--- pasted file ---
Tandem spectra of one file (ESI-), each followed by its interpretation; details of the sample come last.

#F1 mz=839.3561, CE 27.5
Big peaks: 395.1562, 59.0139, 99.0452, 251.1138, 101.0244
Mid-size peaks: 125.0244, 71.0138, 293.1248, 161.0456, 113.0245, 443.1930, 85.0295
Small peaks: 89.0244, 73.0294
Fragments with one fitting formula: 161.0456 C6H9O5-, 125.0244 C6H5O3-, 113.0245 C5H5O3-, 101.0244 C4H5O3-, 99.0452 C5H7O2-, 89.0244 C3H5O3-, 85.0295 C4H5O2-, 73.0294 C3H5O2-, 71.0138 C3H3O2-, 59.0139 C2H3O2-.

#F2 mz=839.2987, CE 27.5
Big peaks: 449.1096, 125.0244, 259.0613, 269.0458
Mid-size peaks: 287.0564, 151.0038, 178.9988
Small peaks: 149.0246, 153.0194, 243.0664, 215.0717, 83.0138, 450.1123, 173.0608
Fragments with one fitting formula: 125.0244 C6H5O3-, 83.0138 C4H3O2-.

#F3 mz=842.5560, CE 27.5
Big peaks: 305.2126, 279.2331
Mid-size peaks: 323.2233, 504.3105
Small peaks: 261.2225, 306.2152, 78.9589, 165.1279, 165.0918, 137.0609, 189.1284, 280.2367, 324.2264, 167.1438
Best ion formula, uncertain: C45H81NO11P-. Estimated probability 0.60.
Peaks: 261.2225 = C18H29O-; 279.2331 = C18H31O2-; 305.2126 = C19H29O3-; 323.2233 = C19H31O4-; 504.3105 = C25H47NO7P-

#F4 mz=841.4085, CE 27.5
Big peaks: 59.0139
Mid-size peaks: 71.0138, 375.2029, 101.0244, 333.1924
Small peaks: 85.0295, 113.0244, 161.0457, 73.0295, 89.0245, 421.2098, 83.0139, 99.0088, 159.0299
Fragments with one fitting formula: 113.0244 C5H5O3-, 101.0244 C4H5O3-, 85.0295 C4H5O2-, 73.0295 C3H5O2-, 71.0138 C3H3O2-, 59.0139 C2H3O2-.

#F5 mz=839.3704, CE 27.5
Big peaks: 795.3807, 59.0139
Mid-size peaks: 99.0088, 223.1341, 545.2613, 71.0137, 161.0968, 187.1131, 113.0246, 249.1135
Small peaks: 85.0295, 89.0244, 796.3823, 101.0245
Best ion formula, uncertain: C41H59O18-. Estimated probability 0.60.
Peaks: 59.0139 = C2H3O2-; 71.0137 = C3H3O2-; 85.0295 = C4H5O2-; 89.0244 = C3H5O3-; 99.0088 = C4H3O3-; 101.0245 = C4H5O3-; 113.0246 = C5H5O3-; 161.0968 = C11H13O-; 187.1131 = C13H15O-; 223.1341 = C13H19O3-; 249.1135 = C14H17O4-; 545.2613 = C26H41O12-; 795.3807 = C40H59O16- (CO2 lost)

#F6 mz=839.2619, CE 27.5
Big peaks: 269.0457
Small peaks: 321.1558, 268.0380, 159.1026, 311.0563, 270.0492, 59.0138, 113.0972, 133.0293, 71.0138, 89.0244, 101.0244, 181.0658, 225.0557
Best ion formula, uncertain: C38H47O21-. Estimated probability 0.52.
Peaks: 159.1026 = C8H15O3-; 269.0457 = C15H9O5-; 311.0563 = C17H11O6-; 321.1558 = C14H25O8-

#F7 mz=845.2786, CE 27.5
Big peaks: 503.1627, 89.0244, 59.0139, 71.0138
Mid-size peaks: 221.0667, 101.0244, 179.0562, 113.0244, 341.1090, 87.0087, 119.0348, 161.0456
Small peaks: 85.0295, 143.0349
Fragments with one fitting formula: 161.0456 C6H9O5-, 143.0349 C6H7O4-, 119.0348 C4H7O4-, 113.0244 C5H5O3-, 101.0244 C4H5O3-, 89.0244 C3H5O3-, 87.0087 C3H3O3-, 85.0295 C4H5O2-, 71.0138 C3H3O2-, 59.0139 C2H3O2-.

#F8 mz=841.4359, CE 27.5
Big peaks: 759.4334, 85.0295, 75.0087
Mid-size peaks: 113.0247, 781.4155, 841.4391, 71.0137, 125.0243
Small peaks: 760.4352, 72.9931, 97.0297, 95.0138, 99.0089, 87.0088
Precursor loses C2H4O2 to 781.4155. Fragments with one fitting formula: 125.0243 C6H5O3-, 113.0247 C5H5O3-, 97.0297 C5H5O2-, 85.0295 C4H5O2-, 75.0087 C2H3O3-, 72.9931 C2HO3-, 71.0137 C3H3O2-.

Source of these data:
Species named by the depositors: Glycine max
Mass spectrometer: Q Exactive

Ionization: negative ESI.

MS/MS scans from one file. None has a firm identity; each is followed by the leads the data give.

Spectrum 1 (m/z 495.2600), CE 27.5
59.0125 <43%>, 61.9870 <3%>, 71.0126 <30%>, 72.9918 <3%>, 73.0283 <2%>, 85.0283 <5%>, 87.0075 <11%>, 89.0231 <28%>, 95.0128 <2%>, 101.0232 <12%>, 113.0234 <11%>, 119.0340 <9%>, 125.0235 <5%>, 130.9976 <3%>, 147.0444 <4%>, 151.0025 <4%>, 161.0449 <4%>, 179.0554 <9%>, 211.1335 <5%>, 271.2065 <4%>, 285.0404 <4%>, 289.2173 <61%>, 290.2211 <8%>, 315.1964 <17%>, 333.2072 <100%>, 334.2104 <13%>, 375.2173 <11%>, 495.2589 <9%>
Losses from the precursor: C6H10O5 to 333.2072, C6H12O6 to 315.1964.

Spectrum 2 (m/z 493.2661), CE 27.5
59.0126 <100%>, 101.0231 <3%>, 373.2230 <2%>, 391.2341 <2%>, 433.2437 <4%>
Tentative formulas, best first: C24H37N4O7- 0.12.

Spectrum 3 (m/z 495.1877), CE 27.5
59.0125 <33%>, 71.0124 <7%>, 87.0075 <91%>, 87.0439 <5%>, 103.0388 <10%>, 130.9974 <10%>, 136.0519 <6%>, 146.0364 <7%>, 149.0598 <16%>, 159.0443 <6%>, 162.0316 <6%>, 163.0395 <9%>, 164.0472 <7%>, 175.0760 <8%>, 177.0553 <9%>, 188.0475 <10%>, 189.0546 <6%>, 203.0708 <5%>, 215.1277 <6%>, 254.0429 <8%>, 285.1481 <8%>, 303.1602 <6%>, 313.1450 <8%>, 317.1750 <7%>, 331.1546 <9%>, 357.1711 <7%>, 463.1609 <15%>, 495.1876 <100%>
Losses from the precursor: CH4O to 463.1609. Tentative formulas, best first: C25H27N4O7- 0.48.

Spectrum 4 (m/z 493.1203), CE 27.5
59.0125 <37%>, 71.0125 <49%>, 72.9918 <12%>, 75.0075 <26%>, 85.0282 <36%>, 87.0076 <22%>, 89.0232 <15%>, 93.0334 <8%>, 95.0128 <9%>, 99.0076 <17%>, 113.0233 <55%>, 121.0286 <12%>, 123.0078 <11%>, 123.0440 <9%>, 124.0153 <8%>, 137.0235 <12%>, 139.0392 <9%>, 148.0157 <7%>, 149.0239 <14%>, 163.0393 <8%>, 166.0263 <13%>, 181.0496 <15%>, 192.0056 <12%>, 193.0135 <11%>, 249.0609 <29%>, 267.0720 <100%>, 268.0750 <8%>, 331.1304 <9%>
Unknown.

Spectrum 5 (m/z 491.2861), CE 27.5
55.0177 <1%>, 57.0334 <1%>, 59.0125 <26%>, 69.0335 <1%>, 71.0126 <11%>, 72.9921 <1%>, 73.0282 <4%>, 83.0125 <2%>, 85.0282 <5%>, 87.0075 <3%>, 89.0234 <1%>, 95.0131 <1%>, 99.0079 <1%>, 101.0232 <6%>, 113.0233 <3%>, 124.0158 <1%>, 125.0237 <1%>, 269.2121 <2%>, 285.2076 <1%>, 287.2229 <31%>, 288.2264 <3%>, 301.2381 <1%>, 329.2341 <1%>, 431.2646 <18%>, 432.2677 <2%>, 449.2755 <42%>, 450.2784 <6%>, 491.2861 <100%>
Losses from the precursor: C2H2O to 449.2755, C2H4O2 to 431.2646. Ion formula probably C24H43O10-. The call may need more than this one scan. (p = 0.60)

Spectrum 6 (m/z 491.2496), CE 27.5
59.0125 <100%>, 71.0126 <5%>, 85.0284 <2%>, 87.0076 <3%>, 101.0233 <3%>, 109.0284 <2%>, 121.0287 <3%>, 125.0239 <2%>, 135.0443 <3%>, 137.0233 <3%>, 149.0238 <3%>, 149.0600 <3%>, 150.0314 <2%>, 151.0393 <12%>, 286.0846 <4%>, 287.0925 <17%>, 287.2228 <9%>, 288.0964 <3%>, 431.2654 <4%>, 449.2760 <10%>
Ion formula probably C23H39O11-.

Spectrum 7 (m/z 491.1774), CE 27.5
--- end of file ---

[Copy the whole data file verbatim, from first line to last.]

Tandem spectra of one file (ESI-), each followed by its interpretation; details of the sample come last.

#F1 mz=839.3561, CE 27.5
Big peaks: 395.1562, 59.0139, 99.0452, 251.1138, 101.0244
Mid-size peaks: 125.0244, 71.0138, 293.1248, 161.0456, 113.0245, 443.1930, 85.0295
Small peaks: 89.0244, 73.0294
Fragments with one fitting formula: 161.0456 C6H9O5-, 125.0244 C6H5O3-, 113.0245 C5H5O3-, 101.0244 C4H5O3-, 99.0452 C5H7O2-, 89.0244 C3H5O3-, 85.0295 C4H5O2-, 73.0294 C3H5O2-, 71.0138 C3H3O2-, 59.0139 C2H3O2-.

#F2 mz=839.2987, CE 27.5
Big peaks: 449.1096, 125.0244, 259.0613, 269.0458
Mid-size peaks: 287.0564, 151.0038, 178.9988
Small peaks: 149.0246, 153.0194, 243.0664, 215.0717, 83.0138, 450.1123, 173.0608
Fragments with one fitting formula: 125.0244 C6H5O3-, 83.0138 C4H3O2-.

#F3 mz=842.5560, CE 27.5
Big peaks: 305.2126, 279.2331
Mid-size peaks: 323.2233, 504.3105
Small peaks: 261.2225, 306.2152, 78.9589, 165.1279, 165.0918, 137.0609, 189.1284, 280.2367, 324.2264, 167.1438
Best ion formula, uncertain: C45H81NO11P-. Estimated probability 0.60.
Peaks: 261.2225 = C18H29O-; 279.2331 = C18H31O2-; 305.2126 = C19H29O3-; 323.2233 = C19H31O4-; 504.3105 = C25H47NO7P-

#F4 mz=841.4085, CE 27.5
Big peaks: 59.0139
Mid-size peaks: 71.0138, 375.2029, 101.0244, 333.1924
Small peaks: 85.0295, 113.0244, 161.0457, 73.0295, 89.0245, 421.2098, 83.0139, 99.0088, 159.0299
Fragments with one fitting formula: 113.0244 C5H5O3-, 101.0244 C4H5O3-, 85.0295 C4H5O2-, 73.0295 C3H5O2-, 71.0138 C3H3O2-, 59.0139 C2H3O2-.

#F5 mz=839.3704, CE 27.5
Big peaks: 795.3807, 59.0139
Mid-size peaks: 99.0088, 223.1341, 545.2613, 71.0137, 161.0968, 187.1131, 113.0246, 249.1135
Small peaks: 85.0295, 89.0244, 796.3823, 101.0245
Best ion formula, uncertain: C41H59O18-. Estimated probability 0.60.
Peaks: 59.0139 = C2H3O2-; 71.0137 = C3H3O2-; 85.0295 = C4H5O2-; 89.0244 = C3H5O3-; 99.0088 = C4H3O3-; 101.0245 = C4H5O3-; 113.0246 = C5H5O3-; 161.0968 = C11H13O-; 187.1131 = C13H15O-; 223.1341 = C13H19O3-; 249.1135 = C14H17O4-; 545.2613 = C26H41O12-; 795.3807 = C40H59O16- (CO2 lost)

#F6 mz=839.2619, CE 27.5
Big peaks: 269.0457
Small peaks: 321.1558, 268.0380, 159.1026, 311.0563, 270.0492, 59.0138, 113.0972, 133.0293, 71.0138, 89.0244, 101.0244, 181.0658, 225.0557
Best ion formula, uncertain: C38H47O21-. Estimated probability 0.52.
Peaks: 159.1026 = C8H15O3-; 269.0457 = C15H9O5-; 311.0563 = C17H11O6-; 321.1558 = C14H25O8-

#F7 mz=845.2786, CE 27.5
Big peaks: 503.1627, 89.0244, 59.0139, 71.0138
Mid-size peaks: 221.0667, 101.0244, 179.0562, 113.0244, 341.1090, 87.0087, 119.0348, 161.0456
Small peaks: 85.0295, 143.0349
Fragments with one fitting formula: 161.0456 C6H9O5-, 143.0349 C6H7O4-, 119.0348 C4H7O4-, 113.0244 C5H5O3-, 101.0244 C4H5O3-, 89.0244 C3H5O3-, 87.0087 C3H3O3-, 85.0295 C4H5O2-, 71.0138 C3H3O2-, 59.0139 C2H3O2-.

#F8 mz=841.4359, CE 27.5
Big peaks: 759.4334, 85.0295, 75.0087
Mid-size peaks: 113.0247, 781.4155, 841.4391, 71.0137, 125.0243
Small peaks: 760.4352, 72.9931, 97.0297, 95.0138, 99.0089, 87.0088
Precursor loses C2H4O2 to 781.4155. Fragments with one fitting formula: 125.0243 C6H5O3-, 113.0247 C5H5O3-, 97.0297 C5H5O2-, 85.0295 C4H5O2-, 75.0087 C2H3O3-, 72.9931 C2HO3-, 71.0137 C3H3O2-.

Source of these data:
Species named by the depositors: Glycine max
Mass spectrometer: Q Exactive

Ionization: negative ESI.

MS/MS scans from one file. None has a firm identity; each is followed by the leads the data give.

Spectrum 1 (m/z 495.2600), CE 27.5
59.0125 <43%>, 61.9870 <3%>, 71.0126 <30%>, 72.9918 <3%>, 73.0283 <2%>, 85.0283 <5%>, 87.0075 <11%>, 89.0231 <28%>, 95.0128 <2%>, 101.0232 <12%>, 113.0234 <11%>, 119.0340 <9%>, 125.0235 <5%>, 130.9976 <3%>, 147.0444 <4%>, 151.0025 <4%>, 161.0449 <4%>, 179.0554 <9%>, 211.1335 <5%>, 271.2065 <4%>, 285.0404 <4%>, 289.2173 <61%>, 290.2211 <8%>, 315.1964 <17%>, 333.2072 <100%>, 334.2104 <13%>, 375.2173 <11%>, 495.2589 <9%>
Losses from the precursor: C6H10O5 to 333.2072, C6H12O6 to 315.1964.

Spectrum 2 (m/z 493.2661), CE 27.5
59.0126 <100%>, 101.0231 <3%>, 373.2230 <2%>, 391.2341 <2%>, 433.2437 <4%>
Tentative formulas, best first: C24H37N4O7- 0.12.

Spectrum 3 (m/z 495.1877), CE 27.5
59.0125 <33%>, 71.0124 <7%>, 87.0075 <91%>, 87.0439 <5%>, 103.0388 <10%>, 130.9974 <10%>, 136.0519 <6%>, 146.0364 <7%>, 149.0598 <16%>, 159.0443 <6%>, 162.0316 <6%>, 163.0395 <9%>, 164.0472 <7%>, 175.0760 <8%>, 177.0553 <9%>, 188.0475 <10%>, 189.0546 <6%>, 203.0708 <5%>, 215.1277 <6%>, 254.0429 <8%>, 285.1481 <8%>, 303.1602 <6%>, 313.1450 <8%>, 317.1750 <7%>, 331.1546 <9%>, 357.1711 <7%>, 463.1609 <15%>, 495.1876 <100%>
Losses from the precursor: CH4O to 463.1609. Tentative formulas, best first: C25H27N4O7- 0.48.

Spectrum 4 (m/z 493.1203), CE 27.5
59.0125 <37%>, 71.0125 <49%>, 72.9918 <12%>, 75.0075 <26%>, 85.0282 <36%>, 87.0076 <22%>, 89.0232 <15%>, 93.0334 <8%>, 95.0128 <9%>, 99.0076 <17%>, 113.0233 <55%>, 121.0286 <12%>, 123.0078 <11%>, 123.0440 <9%>, 124.0153 <8%>, 137.0235 <12%>, 139.0392 <9%>, 148.0157 <7%>, 149.0239 <14%>, 163.0393 <8%>, 166.0263 <13%>, 181.0496 <15%>, 192.0056 <12%>, 193.0135 <11%>, 249.0609 <29%>, 267.0720 <100%>, 268.0750 <8%>, 331.1304 <9%>
Unknown.

Spectrum 5 (m/z 491.2861), CE 27.5
55.0177 <1%>, 57.0334 <1%>, 59.0125 <26%>, 69.0335 <1%>, 71.0126 <11%>, 72.9921 <1%>, 73.0282 <4%>, 83.0125 <2%>, 85.0282 <5%>, 87.0075 <3%>, 89.0234 <1%>, 95.0131 <1%>, 99.0079 <1%>, 101.0232 <6%>, 113.0233 <3%>, 124.0158 <1%>, 125.0237 <1%>, 269.2121 <2%>, 285.2076 <1%>, 287.2229 <31%>, 288.2264 <3%>, 301.2381 <1%>, 329.2341 <1%>, 431.2646 <18%>, 432.2677 <2%>, 449.2755 <42%>, 450.2784 <6%>, 491.2861 <100%>
Losses from the precursor: C2H2O to 449.2755, C2H4O2 to 431.2646. Ion formula probably C24H43O10-. The call may need more than this one scan. (p = 0.60)

Spectrum 6 (m/z 491.2496), CE 27.5
59.0125 <100%>, 71.0126 <5%>, 85.0284 <2%>, 87.0076 <3%>, 101.0233 <3%>, 109.0284 <2%>, 121.0287 <3%>, 125.0239 <2%>, 135.0443 <3%>, 137.0233 <3%>, 149.0238 <3%>, 149.0600 <3%>, 150.0314 <2%>, 151.0393 <12%>, 286.0846 <4%>, 287.0925 <17%>, 287.2228 <9%>, 288.0964 <3%>, 431.2654 <4%>, 449.2760 <10%>
Ion formula probably C23H39O11-.

Spectrum 7 (m/z 491.1774), CE 27.5